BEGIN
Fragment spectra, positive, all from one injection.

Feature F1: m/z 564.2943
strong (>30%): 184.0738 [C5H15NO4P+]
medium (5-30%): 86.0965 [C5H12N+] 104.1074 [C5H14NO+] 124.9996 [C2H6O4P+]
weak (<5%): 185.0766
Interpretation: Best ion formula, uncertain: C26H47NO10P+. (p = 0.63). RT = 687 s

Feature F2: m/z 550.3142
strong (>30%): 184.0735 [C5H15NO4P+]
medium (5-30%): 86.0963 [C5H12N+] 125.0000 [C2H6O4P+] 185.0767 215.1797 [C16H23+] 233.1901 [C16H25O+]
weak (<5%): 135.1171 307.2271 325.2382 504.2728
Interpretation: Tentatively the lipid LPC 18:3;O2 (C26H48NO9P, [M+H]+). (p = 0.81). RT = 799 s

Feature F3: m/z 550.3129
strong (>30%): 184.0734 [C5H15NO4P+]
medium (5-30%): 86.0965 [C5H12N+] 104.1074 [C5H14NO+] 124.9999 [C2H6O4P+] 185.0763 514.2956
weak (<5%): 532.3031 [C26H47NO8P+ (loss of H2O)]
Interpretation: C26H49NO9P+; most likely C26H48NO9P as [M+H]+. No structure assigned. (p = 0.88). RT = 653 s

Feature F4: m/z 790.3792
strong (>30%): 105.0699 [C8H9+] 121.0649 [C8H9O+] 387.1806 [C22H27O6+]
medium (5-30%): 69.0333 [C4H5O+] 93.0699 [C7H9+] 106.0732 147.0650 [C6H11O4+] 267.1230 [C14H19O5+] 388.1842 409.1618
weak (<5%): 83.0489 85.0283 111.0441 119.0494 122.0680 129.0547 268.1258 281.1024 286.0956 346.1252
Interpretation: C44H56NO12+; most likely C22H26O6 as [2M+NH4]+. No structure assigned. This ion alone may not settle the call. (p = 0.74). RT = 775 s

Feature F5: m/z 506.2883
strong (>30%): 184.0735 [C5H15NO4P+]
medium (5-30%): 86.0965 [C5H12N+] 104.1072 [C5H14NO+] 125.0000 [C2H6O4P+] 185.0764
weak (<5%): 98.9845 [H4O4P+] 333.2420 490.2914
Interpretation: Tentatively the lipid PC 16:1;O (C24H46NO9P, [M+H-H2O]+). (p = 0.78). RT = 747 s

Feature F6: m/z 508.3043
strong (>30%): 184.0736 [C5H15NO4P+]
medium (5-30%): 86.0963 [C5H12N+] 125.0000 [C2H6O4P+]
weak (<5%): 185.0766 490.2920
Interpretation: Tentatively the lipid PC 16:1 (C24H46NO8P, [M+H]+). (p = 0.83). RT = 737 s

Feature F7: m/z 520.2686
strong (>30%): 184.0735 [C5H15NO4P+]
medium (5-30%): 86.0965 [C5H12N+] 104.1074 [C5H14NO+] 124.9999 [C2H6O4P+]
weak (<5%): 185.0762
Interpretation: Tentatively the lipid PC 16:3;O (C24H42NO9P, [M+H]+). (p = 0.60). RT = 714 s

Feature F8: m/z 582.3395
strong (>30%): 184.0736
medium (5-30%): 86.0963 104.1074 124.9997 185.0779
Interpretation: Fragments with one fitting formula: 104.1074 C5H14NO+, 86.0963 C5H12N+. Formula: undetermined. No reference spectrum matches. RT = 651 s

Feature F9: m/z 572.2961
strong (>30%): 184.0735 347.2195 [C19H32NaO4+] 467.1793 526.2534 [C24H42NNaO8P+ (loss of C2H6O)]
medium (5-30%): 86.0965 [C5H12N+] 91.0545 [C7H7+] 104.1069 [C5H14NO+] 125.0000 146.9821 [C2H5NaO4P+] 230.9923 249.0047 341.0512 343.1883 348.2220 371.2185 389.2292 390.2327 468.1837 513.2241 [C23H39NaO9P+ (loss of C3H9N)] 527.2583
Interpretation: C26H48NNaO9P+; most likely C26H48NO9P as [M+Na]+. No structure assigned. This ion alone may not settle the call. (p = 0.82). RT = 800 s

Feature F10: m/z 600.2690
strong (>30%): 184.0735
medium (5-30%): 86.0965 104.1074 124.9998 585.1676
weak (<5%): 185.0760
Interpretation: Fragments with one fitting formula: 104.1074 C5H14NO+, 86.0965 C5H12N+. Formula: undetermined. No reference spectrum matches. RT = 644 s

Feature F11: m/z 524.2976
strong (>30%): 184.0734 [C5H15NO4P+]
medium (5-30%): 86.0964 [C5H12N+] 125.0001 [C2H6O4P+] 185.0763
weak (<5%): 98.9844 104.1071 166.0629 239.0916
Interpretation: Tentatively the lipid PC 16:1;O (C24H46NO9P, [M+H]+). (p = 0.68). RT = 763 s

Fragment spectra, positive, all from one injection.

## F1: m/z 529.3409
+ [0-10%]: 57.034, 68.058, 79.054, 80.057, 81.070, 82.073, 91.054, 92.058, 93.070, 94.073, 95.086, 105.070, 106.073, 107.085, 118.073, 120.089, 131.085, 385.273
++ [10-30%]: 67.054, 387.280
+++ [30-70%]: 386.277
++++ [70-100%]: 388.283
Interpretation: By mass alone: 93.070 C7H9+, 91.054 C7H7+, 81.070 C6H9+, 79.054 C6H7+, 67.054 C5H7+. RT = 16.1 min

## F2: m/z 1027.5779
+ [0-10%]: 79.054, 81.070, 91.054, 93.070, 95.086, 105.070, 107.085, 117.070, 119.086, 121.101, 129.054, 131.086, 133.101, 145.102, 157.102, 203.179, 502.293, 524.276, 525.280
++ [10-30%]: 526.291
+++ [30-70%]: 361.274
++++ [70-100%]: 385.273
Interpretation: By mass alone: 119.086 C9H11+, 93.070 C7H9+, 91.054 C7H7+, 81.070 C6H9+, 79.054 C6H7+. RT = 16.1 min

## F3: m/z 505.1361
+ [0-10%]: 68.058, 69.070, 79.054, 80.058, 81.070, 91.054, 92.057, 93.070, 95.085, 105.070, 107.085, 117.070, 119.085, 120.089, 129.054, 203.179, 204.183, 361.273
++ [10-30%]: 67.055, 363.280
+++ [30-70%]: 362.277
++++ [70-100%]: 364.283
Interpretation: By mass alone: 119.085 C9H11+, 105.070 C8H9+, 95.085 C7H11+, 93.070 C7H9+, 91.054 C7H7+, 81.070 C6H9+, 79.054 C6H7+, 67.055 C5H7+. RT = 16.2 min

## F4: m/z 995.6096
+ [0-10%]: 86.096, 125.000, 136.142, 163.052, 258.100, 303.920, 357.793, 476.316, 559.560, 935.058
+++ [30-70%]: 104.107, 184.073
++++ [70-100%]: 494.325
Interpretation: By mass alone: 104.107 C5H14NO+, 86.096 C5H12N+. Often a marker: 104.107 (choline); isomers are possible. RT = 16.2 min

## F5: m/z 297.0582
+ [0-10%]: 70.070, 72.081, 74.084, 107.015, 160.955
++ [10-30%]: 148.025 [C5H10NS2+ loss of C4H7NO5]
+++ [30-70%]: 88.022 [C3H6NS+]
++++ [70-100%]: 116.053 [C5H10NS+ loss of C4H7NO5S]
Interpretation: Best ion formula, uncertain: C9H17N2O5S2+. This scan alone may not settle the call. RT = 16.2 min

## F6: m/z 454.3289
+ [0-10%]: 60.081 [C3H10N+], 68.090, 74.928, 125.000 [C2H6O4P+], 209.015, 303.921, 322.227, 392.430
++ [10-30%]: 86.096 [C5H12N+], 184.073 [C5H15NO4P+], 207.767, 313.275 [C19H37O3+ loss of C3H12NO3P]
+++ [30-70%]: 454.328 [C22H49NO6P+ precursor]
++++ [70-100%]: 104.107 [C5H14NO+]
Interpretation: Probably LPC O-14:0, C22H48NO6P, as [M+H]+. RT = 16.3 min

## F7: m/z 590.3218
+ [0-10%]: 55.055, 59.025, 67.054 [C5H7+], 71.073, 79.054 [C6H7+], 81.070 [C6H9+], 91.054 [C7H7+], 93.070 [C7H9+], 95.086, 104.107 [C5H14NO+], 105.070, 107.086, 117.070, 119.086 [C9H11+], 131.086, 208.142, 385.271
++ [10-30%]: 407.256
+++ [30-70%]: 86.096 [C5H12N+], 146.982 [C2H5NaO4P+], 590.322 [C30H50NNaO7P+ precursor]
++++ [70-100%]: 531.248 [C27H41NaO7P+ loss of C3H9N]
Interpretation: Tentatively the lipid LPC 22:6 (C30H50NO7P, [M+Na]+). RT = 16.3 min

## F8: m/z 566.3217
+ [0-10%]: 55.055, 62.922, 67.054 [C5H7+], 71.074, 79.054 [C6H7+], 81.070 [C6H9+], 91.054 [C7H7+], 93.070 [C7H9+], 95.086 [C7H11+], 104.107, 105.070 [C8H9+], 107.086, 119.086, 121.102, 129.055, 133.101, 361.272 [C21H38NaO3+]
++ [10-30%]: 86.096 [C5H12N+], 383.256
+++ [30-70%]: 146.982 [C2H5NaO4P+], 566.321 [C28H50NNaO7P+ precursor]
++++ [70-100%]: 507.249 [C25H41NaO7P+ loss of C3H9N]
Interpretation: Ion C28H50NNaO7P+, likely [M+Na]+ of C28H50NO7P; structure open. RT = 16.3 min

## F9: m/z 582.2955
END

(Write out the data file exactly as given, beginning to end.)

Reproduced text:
Fragment spectra, positive, all from one injection.

Feature F1: m/z 564.2943
strong (>30%): 184.0738 [C5H15NO4P+]
medium (5-30%): 86.0965 [C5H12N+] 104.1074 [C5H14NO+] 124.9996 [C2H6O4P+]
weak (<5%): 185.0766
Interpretation: Best ion formula, uncertain: C26H47NO10P+. (p = 0.63). RT = 687 s

Feature F2: m/z 550.3142
strong (>30%): 184.0735 [C5H15NO4P+]
medium (5-30%): 86.0963 [C5H12N+] 125.0000 [C2H6O4P+] 185.0767 215.1797 [C16H23+] 233.1901 [C16H25O+]
weak (<5%): 135.1171 307.2271 325.2382 504.2728
Interpretation: Tentatively the lipid LPC 18:3;O2 (C26H48NO9P, [M+H]+). (p = 0.81). RT = 799 s

Feature F3: m/z 550.3129
strong (>30%): 184.0734 [C5H15NO4P+]
medium (5-30%): 86.0965 [C5H12N+] 104.1074 [C5H14NO+] 124.9999 [C2H6O4P+] 185.0763 514.2956
weak (<5%): 532.3031 [C26H47NO8P+ (loss of H2O)]
Interpretation: C26H49NO9P+; most likely C26H48NO9P as [M+H]+. No structure assigned. (p = 0.88). RT = 653 s

Feature F4: m/z 790.3792
strong (>30%): 105.0699 [C8H9+] 121.0649 [C8H9O+] 387.1806 [C22H27O6+]
medium (5-30%): 69.0333 [C4H5O+] 93.0699 [C7H9+] 106.0732 147.0650 [C6H11O4+] 267.1230 [C14H19O5+] 388.1842 409.1618
weak (<5%): 83.0489 85.0283 111.0441 119.0494 122.0680 129.0547 268.1258 281.1024 286.0956 346.1252
Interpretation: C44H56NO12+; most likely C22H26O6 as [2M+NH4]+. No structure assigned. This ion alone may not settle the call. (p = 0.74). RT = 775 s

Feature F5: m/z 506.2883
strong (>30%): 184.0735 [C5H15NO4P+]
medium (5-30%): 86.0965 [C5H12N+] 104.1072 [C5H14NO+] 125.0000 [C2H6O4P+] 185.0764
weak (<5%): 98.9845 [H4O4P+] 333.2420 490.2914
Interpretation: Tentatively the lipid PC 16:1;O (C24H46NO9P, [M+H-H2O]+). (p = 0.78). RT = 747 s

Feature F6: m/z 508.3043
strong (>30%): 184.0736 [C5H15NO4P+]
medium (5-30%): 86.0963 [C5H12N+] 125.0000 [C2H6O4P+]
weak (<5%): 185.0766 490.2920
Interpretation: Tentatively the lipid PC 16:1 (C24H46NO8P, [M+H]+). (p = 0.83). RT = 737 s

Feature F7: m/z 520.2686
strong (>30%): 184.0735 [C5H15NO4P+]
medium (5-30%): 86.0965 [C5H12N+] 104.1074 [C5H14NO+] 124.9999 [C2H6O4P+]
weak (<5%): 185.0762
Interpretation: Tentatively the lipid PC 16:3;O (C24H42NO9P, [M+H]+). (p = 0.60). RT = 714 s

Feature F8: m/z 582.3395
strong (>30%): 184.0736
medium (5-30%): 86.0963 104.1074 124.9997 185.0779
Interpretation: Fragments with one fitting formula: 104.1074 C5H14NO+, 86.0963 C5H12N+. Formula: undetermined. No reference spectrum matches. RT = 651 s

Feature F9: m/z 572.2961
strong (>30%): 184.0735 347.2195 [C19H32NaO4+] 467.1793 526.2534 [C24H42NNaO8P+ (loss of C2H6O)]
medium (5-30%): 86.0965 [C5H12N+] 91.0545 [C7H7+] 104.1069 [C5H14NO+] 125.0000 146.9821 [C2H5NaO4P+] 230.9923 249.0047 341.0512 343.1883 348.2220 371.2185 389.2292 390.2327 468.1837 513.2241 [C23H39NaO9P+ (loss of C3H9N)] 527.2583
Interpretation: C26H48NNaO9P+; most likely C26H48NO9P as [M+Na]+. No structure assigned. This ion alone may not settle the call. (p = 0.82). RT = 800 s

Feature F10: m/z 600.2690
strong (>30%): 184.0735
medium (5-30%): 86.0965 104.1074 124.9998 585.1676
weak (<5%): 185.0760
Interpretation: Fragments with one fitting formula: 104.1074 C5H14NO+, 86.0965 C5H12N+. Formula: undetermined. No reference spectrum matches. RT = 644 s

Feature F11: m/z 524.2976
strong (>30%): 184.0734 [C5H15NO4P+]
medium (5-30%): 86.0964 [C5H12N+] 125.0001 [C2H6O4P+] 185.0763
weak (<5%): 98.9844 104.1071 166.0629 239.0916
Interpretation: Tentatively the lipid PC 16:1;O (C24H46NO9P, [M+H]+). (p = 0.68). RT = 763 s

Fragment spectra, positive, all from one injection.

## F1: m/z 529.3409
+ [0-10%]: 57.034, 68.058, 79.054, 80.057, 81.070, 82.073, 91.054, 92.058, 93.070, 94.073, 95.086, 105.070, 106.073, 107.085, 118.073, 120.089, 131.085, 385.273
++ [10-30%]: 67.054, 387.280
+++ [30-70%]: 386.277
++++ [70-100%]: 388.283
Interpretation: By mass alone: 93.070 C7H9+, 91.054 C7H7+, 81.070 C6H9+, 79.054 C6H7+, 67.054 C5H7+. RT = 16.1 min

## F2: m/z 1027.5779
+ [0-10%]: 79.054, 81.070, 91.054, 93.070, 95.086, 105.070, 107.085, 117.070, 119.086, 121.101, 129.054, 131.086, 133.101, 145.102, 157.102, 203.179, 502.293, 524.276, 525.280
++ [10-30%]: 526.291
+++ [30-70%]: 361.274
++++ [70-100%]: 385.273
Interpretation: By mass alone: 119.086 C9H11+, 93.070 C7H9+, 91.054 C7H7+, 81.070 C6H9+, 79.054 C6H7+. RT = 16.1 min

## F3: m/z 505.1361
+ [0-10%]: 68.058, 69.070, 79.054, 80.058, 81.070, 91.054, 92.057, 93.070, 95.085, 105.070, 107.085, 117.070, 119.085, 120.089, 129.054, 203.179, 204.183, 361.273
++ [10-30%]: 67.055, 363.280
+++ [30-70%]: 362.277
++++ [70-100%]: 364.283
Interpretation: By mass alone: 119.085 C9H11+, 105.070 C8H9+, 95.085 C7H11+, 93.070 C7H9+, 91.054 C7H7+, 81.070 C6H9+, 79.054 C6H7+, 67.055 C5H7+. RT = 16.2 min

## F4: m/z 995.6096
+ [0-10%]: 86.096, 125.000, 136.142, 163.052, 258.100, 303.920, 357.793, 476.316, 559.560, 935.058
+++ [30-70%]: 104.107, 184.073
++++ [70-100%]: 494.325
Interpretation: By mass alone: 104.107 C5H14NO+, 86.096 C5H12N+. Often a marker: 104.107 (choline); isomers are possible. RT = 16.2 min

## F5: m/z 297.0582
+ [0-10%]: 70.070, 72.081, 74.084, 107.015, 160.955
++ [10-30%]: 148.025 [C5H10NS2+ loss of C4H7NO5]
+++ [30-70%]: 88.022 [C3H6NS+]
++++ [70-100%]: 116.053 [C5H10NS+ loss of C4H7NO5S]
Interpretation: Best ion formula, uncertain: C9H17N2O5S2+. This scan alone may not settle the call. RT = 16.2 min

## F6: m/z 454.3289
+ [0-10%]: 60.081 [C3H10N+], 68.090, 74.928, 125.000 [C2H6O4P+], 209.015, 303.921, 322.227, 392.430
++ [10-30%]: 86.096 [C5H12N+], 184.073 [C5H15NO4P+], 207.767, 313.275 [C19H37O3+ loss of C3H12NO3P]
+++ [30-70%]: 454.328 [C22H49NO6P+ precursor]
++++ [70-100%]: 104.107 [C5H14NO+]
Interpretation: Probably LPC O-14:0, C22H48NO6P, as [M+H]+. RT = 16.3 min

## F7: m/z 590.3218
+ [0-10%]: 55.055, 59.025, 67.054 [C5H7+], 71.073, 79.054 [C6H7+], 81.070 [C6H9+], 91.054 [C7H7+], 93.070 [C7H9+], 95.086, 104.107 [C5H14NO+], 105.070, 107.086, 117.070, 119.086 [C9H11+], 131.086, 208.142, 385.271
++ [10-30%]: 407.256
+++ [30-70%]: 86.096 [C5H12N+], 146.982 [C2H5NaO4P+], 590.322 [C30H50NNaO7P+ precursor]
++++ [70-100%]: 531.248 [C27H41NaO7P+ loss of C3H9N]
Interpretation: Tentatively the lipid LPC 22:6 (C30H50NO7P, [M+Na]+). RT = 16.3 min

## F8: m/z 566.3217
+ [0-10%]: 55.055, 62.922, 67.054 [C5H7+], 71.074, 79.054 [C6H7+], 81.070 [C6H9+], 91.054 [C7H7+], 93.070 [C7H9+], 95.086 [C7H11+], 104.107, 105.070 [C8H9+], 107.086, 119.086, 121.102, 129.055, 133.101, 361.272 [C21H38NaO3+]
++ [10-30%]: 86.096 [C5H12N+], 383.256
+++ [30-70%]: 146.982 [C2H5NaO4P+], 566.321 [C28H50NNaO7P+ precursor]
++++ [70-100%]: 507.249 [C25H41NaO7P+ loss of C3H9N]
Interpretation: Ion C28H50NNaO7P+, likely [M+Na]+ of C28H50NO7P; structure open. RT = 16.3 min

## F9: m/z 582.2955